Check our build based on the AMD Ryzen 7 3700X processor and support for error correction code (ECC) memory. We spent $683.96 + tax and shipping for the key components. We also have guidelines and suggestions for the additional components you'll need to complete your build.
- Processor: AMD Ryzen 7 3700X
- Motherboard: ASRock X570 Pro4
- Memory: Kingston KSM26ED8/16ME
The following sections explain the rationale for the key components.
AMD Ryzen 7 3700X processor
The 3700X processor has the right balance for us:
- Processing power
- Power consumption
Its eight cores and base clock speed of 3.6GHz are enough for most small offices workloads, such as hosting a Nextcloud instance or a Git server. Rating at 65W thermal design power (TDP), it’s a better proposal in regards to power consumption compared to its 3800X and 3900X siblings, which both rate at 105W TDP.
Note: TDP is not an indicator of power consumption; it’s an indicator of heat output. However, lower TDP values amount to lower power consumption in most cases.
The AMD Ryzen 7 3700X sells for $329.99 on Newegg at the time of writing this article. A decent cooler is included for this price, so you don’t need to buy another one.
ASRock X570 Pro4 motherboard
The ASRock X570 motherboards are not usually recommended for gaming purposes due to its voltage regulator module (VRM) being less than optimal for higher voltage CPUs or overclocking.
However, we are not using the motherboard in a gaming build. We are using a CPU with lower TDP and we are not planning on overclocking. So we decided to take a closer look. We found the following benefits for our scenarios:
- Support for ECC memory
- LAN Compatibility
- Plenty of SATA connections
The X570 Pro4 offers support for ECC memory, which you should at least consider for your FreeNAS server. It also includes an Intel Gigabit LAN interface, which is preferred over other interfaces because FreeNAS has better driver support for it. This motherboard includes eight SATA connections, which gives plenty of space for hard drives without the need of expansion cards.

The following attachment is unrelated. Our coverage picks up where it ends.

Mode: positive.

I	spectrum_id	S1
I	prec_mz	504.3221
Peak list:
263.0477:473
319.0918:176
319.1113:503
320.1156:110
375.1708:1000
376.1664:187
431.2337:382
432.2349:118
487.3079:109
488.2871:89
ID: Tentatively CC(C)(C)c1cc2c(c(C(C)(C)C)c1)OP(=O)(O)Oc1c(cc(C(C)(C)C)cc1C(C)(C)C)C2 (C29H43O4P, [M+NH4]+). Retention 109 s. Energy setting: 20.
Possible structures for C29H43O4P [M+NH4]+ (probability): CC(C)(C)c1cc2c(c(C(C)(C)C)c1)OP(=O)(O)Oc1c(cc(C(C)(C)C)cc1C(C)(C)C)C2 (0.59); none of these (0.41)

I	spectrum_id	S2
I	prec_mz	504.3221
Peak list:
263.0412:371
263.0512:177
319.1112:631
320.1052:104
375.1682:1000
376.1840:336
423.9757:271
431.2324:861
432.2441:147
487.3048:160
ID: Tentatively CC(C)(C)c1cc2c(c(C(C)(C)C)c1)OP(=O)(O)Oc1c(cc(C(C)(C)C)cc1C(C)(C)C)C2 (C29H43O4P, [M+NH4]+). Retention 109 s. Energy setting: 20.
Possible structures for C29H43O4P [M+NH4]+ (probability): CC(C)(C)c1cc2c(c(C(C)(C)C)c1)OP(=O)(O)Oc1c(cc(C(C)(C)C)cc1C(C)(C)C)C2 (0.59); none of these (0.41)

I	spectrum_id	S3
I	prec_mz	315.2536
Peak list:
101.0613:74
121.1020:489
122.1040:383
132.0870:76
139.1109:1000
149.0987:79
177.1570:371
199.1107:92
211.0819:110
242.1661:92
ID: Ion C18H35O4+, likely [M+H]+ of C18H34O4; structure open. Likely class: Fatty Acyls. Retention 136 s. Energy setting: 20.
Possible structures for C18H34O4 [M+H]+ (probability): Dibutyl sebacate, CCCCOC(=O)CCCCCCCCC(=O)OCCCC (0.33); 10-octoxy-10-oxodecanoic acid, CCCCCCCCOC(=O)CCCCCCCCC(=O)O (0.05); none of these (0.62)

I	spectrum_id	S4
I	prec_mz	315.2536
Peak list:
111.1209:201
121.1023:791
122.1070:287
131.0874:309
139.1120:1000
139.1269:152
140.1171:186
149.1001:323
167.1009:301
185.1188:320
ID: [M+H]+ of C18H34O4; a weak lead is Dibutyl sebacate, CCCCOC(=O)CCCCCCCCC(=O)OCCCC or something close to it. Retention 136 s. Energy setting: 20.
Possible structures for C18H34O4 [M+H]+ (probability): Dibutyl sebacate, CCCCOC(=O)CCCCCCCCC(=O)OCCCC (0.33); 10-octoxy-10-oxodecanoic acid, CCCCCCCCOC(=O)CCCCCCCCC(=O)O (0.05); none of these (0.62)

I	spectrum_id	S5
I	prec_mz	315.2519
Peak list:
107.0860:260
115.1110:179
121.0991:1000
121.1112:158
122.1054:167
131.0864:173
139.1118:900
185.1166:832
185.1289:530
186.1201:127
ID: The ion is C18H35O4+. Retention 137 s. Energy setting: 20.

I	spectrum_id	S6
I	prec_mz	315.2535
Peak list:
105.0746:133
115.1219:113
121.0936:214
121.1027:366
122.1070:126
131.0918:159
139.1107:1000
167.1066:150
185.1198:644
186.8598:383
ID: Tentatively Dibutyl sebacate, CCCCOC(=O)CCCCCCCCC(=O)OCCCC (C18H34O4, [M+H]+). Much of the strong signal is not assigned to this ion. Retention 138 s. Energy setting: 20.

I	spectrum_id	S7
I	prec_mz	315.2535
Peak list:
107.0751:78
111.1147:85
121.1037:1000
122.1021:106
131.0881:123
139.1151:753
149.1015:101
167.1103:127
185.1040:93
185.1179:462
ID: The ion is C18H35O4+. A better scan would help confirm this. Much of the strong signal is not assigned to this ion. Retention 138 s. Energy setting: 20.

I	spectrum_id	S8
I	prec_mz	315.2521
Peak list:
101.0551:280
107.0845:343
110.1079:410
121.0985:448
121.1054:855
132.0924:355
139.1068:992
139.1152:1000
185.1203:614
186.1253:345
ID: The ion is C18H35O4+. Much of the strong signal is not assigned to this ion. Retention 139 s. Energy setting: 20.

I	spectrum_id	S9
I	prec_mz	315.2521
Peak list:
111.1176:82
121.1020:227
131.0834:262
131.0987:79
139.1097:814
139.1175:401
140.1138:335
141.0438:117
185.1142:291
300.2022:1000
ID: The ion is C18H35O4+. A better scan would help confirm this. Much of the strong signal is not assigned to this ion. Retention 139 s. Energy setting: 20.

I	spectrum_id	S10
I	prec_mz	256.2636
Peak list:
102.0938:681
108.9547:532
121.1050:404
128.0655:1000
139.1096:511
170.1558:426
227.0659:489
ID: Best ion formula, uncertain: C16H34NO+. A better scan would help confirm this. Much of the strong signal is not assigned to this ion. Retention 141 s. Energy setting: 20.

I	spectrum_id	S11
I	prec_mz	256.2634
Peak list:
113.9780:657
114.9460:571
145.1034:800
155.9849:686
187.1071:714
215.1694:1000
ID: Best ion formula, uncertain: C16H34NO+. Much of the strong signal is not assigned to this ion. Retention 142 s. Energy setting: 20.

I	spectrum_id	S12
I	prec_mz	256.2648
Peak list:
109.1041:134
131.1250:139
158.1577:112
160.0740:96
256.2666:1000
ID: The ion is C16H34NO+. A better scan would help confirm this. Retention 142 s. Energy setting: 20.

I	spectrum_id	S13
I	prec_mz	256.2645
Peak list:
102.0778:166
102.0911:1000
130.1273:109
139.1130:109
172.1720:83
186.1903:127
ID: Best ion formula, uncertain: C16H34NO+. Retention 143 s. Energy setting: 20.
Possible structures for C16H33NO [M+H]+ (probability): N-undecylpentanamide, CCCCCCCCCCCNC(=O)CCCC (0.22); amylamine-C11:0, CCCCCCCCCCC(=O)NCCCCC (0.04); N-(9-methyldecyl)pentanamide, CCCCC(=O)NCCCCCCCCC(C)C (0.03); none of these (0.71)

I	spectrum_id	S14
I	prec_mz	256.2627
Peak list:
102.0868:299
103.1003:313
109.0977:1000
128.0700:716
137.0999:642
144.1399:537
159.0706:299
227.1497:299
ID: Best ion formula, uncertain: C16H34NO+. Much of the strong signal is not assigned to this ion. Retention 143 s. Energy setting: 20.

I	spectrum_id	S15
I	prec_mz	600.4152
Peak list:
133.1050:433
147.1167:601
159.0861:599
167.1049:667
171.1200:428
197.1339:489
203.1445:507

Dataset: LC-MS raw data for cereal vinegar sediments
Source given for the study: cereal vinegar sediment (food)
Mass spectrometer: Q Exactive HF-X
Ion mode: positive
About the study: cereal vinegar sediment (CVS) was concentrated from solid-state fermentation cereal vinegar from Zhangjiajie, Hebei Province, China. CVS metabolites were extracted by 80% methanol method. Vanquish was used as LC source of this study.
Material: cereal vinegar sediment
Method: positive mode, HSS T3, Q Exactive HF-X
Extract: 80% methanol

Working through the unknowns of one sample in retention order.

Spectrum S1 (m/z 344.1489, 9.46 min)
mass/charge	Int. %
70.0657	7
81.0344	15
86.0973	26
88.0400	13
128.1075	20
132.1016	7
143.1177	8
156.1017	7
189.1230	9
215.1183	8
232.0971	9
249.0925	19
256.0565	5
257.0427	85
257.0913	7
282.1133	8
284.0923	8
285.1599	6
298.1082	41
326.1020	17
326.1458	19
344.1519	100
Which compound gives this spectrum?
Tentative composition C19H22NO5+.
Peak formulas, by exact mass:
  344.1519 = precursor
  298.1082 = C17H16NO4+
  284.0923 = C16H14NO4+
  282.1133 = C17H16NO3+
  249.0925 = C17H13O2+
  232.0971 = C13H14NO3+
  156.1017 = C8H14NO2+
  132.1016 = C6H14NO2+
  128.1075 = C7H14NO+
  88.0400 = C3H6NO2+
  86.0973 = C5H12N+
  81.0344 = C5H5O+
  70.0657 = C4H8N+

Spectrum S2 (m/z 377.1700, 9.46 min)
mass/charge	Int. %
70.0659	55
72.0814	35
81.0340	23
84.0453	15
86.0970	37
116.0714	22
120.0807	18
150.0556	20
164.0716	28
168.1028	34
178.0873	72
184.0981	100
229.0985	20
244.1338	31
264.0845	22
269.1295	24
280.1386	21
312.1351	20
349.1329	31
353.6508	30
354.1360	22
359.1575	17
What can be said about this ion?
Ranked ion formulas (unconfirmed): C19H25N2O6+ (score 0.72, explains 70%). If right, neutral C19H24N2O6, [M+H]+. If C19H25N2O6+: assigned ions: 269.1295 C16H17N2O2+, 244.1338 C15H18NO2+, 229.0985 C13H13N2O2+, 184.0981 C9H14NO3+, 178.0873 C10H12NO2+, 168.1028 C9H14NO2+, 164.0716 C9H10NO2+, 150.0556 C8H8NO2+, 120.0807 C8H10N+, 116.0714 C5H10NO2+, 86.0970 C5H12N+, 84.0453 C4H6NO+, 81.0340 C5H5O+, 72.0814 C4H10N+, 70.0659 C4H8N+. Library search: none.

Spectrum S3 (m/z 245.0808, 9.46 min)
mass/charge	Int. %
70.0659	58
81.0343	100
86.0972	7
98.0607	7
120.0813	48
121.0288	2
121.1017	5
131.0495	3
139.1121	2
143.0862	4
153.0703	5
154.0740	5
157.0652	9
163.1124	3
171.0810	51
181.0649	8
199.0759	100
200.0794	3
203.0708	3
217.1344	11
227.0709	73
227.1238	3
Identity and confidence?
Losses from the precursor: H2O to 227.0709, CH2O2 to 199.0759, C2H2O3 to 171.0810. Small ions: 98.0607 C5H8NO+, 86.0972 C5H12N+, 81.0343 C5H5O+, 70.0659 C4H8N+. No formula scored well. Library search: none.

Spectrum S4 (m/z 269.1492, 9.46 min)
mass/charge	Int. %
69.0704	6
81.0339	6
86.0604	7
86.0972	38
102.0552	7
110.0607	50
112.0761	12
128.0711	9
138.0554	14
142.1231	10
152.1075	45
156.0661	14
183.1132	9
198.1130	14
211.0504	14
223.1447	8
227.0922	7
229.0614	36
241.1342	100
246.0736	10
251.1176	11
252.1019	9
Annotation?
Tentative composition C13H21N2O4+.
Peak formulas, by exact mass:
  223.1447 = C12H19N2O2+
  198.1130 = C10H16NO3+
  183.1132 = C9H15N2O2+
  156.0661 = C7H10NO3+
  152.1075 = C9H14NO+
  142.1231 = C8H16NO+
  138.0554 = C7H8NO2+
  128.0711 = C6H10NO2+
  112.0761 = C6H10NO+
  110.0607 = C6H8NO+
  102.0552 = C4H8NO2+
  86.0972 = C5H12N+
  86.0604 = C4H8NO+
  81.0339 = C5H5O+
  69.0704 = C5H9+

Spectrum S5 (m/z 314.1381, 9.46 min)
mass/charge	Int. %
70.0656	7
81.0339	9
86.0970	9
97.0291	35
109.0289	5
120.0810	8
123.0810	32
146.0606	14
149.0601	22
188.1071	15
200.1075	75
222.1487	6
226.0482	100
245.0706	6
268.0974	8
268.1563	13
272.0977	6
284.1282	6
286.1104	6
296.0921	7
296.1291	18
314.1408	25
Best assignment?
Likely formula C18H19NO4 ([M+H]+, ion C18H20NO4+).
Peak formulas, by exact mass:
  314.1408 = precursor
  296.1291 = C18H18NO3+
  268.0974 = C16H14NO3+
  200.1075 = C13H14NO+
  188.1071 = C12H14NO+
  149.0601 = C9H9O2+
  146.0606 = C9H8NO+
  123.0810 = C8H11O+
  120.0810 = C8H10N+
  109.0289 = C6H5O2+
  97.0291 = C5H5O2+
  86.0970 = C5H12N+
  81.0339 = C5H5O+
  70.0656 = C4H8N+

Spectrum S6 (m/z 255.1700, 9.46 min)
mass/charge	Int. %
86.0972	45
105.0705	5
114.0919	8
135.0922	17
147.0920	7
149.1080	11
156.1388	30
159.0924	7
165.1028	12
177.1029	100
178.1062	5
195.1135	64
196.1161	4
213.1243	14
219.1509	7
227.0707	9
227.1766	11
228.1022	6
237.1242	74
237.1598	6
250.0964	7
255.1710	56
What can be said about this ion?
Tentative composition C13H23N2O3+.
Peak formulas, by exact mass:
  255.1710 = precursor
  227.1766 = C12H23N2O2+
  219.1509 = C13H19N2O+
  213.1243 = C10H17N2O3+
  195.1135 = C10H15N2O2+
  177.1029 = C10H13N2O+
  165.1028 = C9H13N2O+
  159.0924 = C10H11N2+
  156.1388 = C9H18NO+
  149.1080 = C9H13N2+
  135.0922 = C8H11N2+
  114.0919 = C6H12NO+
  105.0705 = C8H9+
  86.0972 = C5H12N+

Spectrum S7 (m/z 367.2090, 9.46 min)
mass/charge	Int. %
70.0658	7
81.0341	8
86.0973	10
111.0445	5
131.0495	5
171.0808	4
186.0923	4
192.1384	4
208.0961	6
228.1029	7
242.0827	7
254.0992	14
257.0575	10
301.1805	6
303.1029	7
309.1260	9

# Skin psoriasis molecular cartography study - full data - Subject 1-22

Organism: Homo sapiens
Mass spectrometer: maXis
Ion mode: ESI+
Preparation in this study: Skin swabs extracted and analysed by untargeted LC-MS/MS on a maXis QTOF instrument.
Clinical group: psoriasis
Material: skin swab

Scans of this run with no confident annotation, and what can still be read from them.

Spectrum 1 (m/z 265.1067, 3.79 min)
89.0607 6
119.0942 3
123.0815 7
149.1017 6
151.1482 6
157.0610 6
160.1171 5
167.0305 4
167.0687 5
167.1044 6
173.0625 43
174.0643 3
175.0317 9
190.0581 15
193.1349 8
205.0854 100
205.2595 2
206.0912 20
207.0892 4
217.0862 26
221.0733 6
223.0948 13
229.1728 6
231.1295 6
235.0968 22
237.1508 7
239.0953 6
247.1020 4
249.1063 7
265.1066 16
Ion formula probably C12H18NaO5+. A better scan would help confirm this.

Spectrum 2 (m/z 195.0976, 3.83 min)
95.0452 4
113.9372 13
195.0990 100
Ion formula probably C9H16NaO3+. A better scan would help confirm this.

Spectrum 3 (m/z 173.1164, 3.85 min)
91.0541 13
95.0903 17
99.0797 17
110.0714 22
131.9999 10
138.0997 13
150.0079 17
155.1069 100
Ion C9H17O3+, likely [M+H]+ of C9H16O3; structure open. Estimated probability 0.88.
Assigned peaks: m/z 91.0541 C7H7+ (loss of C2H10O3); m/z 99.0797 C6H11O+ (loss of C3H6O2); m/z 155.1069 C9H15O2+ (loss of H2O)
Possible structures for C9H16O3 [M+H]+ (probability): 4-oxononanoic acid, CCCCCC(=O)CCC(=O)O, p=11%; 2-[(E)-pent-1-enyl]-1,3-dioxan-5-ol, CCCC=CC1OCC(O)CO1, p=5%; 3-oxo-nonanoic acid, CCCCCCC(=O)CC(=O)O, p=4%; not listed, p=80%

It sells for $169.99 on Newegg at the time of this writing.
You can also check the ASRock X570 Phantom Gaming 4, which sells for $154.99 regularly on Newegg, but it’s on sale for $134.99 at the time of this writing. The only reason why we didn’t get this motherboard is because we couldn’t get it on time for our needs.
Kingston KSM26ED8/16ME memory
At the time of writing this article, the 16GB Kingston KSM26ED8/16ME is the largest DDR4 memory module supported by the ASRock X570 motherboards that also features ECC support.
The KSM26ED8/16ME sells for $91.99 on Newegg for each memory module at the time of this writing. You should get at least two to take advantage of the dual memory channels and have a decent amount of RAM for your workloads.
You’ll need the following additional components to complete your build. We offer some guidelines and recommendations, but you should take your own considerations and make your own calculations for your needs.
- Video card: You will need a video card to configure the server. However, you don’t need a powerful GPU to get the job done. There are many cards under $15 on Newegg that work for this purpose.
- Computer case: We prefer cases that have enough room for multiple hard drives. The Silverstone GD08 includes a removable hard drive bracket that makes working with hard drives easier. It also includes options to install multiple fans to keep the air flowing through the system.
- Power supply unit (PSU): A PSU of 650W that is at least gold-certified should be enough for builds similar to the one in this article. However, you should make your own calculations and make sure you have an appropriate PSU. A semimodular PSU gives enough flexibility to connect different cable lengths to reach all the hard drives in your build.
- Hard drives: Some vendors offer drives that are best suited for NAS systems. The WD Red series of drives have the right combination of size, features, and price for our systems.
- USB stick: It’s recommended to install FreeNAS on a 16 GiB USB drive. Use a USB 2.0 drive instead of 3.0 for better compatibility. You can find some good options on Newegg for under $15 a piece.
No CPU temperatures on FreeNAS 11.2
Our FreeNAS 11.2 U6 installation doesn’t report temperatures from the AMD processor. It looks like support is planned for FreeNAS 11.3. For more details, check the relevant issue on the FreeNAS reporting system.